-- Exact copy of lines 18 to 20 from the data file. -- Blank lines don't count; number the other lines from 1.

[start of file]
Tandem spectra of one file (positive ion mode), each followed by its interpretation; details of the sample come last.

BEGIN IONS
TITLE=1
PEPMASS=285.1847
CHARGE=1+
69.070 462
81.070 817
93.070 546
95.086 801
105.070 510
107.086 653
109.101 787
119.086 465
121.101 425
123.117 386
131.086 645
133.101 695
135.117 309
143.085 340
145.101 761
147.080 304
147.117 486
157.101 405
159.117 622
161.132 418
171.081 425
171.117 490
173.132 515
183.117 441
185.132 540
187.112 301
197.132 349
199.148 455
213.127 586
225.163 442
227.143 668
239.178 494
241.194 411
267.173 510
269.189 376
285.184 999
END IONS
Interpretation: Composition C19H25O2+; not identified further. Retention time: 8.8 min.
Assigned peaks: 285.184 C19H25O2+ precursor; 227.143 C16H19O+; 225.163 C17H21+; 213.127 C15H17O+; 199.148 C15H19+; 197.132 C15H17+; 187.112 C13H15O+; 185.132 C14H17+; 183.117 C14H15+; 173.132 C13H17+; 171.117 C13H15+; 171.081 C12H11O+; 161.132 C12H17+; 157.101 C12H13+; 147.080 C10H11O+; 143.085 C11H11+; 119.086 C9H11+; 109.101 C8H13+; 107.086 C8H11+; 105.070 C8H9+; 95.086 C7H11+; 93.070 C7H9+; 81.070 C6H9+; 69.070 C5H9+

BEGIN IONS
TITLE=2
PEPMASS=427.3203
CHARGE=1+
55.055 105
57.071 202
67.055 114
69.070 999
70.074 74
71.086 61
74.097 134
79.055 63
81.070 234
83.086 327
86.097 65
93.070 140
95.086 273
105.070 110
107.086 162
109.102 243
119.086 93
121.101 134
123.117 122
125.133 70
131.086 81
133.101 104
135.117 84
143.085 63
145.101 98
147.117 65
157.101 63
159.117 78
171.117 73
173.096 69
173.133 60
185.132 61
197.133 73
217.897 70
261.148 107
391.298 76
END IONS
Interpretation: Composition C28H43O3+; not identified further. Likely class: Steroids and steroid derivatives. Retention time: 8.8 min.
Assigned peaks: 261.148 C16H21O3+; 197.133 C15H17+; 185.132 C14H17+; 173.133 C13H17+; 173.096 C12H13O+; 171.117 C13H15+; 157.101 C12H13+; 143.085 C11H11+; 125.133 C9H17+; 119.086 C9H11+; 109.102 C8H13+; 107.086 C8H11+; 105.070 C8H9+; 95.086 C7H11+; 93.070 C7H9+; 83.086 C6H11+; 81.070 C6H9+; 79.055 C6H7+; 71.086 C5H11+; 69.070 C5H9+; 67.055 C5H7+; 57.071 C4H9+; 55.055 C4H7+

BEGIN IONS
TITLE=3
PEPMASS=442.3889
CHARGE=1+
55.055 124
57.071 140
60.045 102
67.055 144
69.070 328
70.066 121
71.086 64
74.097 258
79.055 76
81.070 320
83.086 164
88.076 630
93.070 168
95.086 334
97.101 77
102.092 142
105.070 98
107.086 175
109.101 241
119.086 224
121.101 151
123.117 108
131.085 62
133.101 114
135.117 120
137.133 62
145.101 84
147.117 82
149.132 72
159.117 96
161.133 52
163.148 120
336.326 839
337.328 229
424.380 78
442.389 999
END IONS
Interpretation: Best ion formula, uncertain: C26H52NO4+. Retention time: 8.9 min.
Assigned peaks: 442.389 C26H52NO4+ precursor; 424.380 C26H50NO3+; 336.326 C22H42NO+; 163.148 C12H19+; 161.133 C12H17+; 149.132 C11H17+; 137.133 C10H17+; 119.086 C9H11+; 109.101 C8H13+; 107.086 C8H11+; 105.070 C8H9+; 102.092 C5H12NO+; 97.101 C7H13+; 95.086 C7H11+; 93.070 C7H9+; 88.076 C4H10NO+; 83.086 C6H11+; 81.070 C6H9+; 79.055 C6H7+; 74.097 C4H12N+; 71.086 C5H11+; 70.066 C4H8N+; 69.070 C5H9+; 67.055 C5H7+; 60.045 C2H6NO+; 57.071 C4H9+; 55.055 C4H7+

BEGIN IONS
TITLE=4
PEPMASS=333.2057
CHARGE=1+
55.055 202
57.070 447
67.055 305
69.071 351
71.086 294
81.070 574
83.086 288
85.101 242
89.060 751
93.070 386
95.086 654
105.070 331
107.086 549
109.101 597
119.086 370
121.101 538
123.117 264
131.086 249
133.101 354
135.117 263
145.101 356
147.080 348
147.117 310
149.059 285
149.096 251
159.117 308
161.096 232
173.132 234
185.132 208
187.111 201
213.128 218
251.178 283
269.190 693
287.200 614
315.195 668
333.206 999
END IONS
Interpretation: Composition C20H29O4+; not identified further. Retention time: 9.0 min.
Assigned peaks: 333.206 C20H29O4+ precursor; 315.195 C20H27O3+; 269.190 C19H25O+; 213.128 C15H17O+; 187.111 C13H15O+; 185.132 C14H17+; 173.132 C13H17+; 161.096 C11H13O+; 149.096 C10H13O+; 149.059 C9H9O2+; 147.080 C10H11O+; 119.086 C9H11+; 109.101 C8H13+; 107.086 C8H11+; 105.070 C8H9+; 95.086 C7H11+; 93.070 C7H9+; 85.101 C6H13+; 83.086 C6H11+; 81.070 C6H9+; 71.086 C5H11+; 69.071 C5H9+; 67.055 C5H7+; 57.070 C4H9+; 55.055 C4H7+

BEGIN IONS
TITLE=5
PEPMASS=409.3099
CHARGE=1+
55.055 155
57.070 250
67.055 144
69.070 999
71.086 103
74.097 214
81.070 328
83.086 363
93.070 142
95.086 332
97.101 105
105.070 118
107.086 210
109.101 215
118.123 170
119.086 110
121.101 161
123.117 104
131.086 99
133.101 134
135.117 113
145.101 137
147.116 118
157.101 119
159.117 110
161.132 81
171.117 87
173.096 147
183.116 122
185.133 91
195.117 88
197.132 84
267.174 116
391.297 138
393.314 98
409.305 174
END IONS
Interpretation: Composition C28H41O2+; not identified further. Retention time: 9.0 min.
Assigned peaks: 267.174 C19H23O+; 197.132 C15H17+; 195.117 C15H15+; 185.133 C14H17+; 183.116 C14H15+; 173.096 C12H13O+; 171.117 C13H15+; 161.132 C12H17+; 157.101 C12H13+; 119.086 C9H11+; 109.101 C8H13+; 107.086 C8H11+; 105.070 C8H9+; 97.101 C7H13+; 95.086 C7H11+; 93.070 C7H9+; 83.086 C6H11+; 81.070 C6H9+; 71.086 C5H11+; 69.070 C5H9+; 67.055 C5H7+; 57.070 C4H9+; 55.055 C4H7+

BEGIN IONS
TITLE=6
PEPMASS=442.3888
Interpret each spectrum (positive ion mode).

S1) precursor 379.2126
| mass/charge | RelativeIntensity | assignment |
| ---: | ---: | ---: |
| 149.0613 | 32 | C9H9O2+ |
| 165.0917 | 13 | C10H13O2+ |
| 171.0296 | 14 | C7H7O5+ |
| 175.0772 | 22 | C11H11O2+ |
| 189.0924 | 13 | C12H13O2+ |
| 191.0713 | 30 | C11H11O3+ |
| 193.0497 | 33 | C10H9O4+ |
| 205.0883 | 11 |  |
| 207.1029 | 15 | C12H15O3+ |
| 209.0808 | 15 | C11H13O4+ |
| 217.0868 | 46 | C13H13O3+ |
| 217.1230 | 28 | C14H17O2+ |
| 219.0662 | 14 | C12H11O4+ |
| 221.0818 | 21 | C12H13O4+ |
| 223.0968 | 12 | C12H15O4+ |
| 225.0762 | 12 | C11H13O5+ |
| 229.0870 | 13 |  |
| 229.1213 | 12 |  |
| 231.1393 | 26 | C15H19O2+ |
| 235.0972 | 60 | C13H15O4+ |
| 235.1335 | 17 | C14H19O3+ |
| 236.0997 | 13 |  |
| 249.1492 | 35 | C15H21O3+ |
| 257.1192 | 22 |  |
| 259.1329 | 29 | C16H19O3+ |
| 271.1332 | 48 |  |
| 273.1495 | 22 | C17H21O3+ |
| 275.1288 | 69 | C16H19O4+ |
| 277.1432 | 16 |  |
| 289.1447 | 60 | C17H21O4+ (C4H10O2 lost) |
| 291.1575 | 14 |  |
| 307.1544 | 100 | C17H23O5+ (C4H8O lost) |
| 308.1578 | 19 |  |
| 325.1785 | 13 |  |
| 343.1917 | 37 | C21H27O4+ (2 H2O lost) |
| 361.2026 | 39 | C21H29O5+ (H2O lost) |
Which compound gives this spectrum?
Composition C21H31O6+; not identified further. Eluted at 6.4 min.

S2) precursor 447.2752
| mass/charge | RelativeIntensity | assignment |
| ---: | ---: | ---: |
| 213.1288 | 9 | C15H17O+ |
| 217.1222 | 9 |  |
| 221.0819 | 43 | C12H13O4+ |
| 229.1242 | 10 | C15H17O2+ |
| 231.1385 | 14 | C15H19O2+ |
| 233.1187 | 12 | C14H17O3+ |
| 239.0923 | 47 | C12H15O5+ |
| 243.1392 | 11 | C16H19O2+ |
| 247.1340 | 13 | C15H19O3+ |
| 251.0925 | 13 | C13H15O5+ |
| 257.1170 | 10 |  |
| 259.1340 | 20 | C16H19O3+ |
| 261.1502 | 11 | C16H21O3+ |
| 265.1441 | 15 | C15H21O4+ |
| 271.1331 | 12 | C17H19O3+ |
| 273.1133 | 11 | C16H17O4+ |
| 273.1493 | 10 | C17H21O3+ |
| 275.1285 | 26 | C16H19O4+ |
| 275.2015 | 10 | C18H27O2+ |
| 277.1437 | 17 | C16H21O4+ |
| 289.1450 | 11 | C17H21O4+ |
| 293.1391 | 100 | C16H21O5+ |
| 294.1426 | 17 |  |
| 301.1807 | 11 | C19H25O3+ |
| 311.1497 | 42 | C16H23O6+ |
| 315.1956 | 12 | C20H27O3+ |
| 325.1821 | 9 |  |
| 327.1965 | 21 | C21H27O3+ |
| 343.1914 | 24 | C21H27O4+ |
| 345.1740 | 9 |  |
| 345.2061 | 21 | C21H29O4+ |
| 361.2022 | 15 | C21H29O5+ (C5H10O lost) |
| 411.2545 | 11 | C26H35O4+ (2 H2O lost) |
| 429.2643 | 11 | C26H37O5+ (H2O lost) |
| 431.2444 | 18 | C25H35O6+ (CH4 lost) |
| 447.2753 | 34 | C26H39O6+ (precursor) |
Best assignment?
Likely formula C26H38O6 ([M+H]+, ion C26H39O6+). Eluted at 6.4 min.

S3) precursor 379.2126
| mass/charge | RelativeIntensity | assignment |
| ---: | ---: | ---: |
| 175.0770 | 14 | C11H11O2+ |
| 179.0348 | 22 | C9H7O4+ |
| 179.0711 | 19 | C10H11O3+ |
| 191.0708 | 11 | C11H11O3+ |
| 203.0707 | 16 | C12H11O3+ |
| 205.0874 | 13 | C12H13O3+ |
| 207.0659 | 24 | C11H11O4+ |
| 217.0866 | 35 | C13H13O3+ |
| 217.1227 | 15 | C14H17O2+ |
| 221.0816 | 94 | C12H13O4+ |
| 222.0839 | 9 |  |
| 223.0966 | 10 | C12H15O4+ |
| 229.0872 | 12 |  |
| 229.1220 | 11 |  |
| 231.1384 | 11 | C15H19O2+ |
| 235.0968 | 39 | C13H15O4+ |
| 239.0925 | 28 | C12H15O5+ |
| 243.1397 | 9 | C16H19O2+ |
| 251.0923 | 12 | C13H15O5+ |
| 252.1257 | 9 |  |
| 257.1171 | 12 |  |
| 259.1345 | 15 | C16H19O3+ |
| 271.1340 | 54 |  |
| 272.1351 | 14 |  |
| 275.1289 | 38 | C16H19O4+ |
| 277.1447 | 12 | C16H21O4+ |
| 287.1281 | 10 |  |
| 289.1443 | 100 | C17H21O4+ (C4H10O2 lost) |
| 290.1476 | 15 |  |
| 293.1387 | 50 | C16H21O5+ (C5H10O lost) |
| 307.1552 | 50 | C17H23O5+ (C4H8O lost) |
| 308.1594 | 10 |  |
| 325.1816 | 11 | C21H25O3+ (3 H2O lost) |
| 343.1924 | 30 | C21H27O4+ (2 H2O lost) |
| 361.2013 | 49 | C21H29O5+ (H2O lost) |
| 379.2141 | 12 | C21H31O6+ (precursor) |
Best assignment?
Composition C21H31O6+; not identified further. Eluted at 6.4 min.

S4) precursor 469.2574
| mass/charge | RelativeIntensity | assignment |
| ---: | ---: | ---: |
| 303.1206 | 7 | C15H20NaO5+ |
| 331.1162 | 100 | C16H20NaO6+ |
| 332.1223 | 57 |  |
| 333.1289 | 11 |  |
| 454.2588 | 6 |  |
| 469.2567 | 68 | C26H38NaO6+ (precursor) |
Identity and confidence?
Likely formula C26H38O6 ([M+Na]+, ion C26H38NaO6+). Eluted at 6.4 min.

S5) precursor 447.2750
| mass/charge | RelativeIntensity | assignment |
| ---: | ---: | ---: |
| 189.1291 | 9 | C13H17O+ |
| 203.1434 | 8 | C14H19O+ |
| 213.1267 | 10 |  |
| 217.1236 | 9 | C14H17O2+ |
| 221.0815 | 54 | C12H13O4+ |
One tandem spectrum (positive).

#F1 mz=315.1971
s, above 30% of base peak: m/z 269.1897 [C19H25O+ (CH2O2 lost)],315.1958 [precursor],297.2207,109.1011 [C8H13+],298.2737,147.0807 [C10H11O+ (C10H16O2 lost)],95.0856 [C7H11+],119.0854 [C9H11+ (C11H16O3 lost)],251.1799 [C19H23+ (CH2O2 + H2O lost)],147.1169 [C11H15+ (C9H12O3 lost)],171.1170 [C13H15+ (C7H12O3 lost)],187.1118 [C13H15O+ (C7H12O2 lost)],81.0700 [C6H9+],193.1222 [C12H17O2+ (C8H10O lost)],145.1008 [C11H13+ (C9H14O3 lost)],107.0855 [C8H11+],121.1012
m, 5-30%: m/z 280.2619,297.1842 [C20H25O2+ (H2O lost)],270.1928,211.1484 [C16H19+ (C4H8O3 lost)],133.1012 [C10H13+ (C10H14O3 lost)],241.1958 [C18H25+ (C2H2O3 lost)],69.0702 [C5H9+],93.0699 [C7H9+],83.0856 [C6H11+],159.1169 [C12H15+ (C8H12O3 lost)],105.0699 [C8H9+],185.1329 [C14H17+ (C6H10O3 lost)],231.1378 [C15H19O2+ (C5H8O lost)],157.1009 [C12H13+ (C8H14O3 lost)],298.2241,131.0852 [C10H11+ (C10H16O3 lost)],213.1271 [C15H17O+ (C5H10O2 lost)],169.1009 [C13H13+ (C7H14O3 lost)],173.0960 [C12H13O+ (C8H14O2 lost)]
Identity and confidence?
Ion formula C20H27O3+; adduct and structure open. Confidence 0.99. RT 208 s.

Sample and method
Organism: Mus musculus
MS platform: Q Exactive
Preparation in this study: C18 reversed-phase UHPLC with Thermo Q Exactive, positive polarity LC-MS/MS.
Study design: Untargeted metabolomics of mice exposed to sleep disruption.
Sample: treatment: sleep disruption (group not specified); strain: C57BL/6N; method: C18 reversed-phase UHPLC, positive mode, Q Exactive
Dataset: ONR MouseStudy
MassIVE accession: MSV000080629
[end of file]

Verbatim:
135.117 309
143.085 340
145.101 761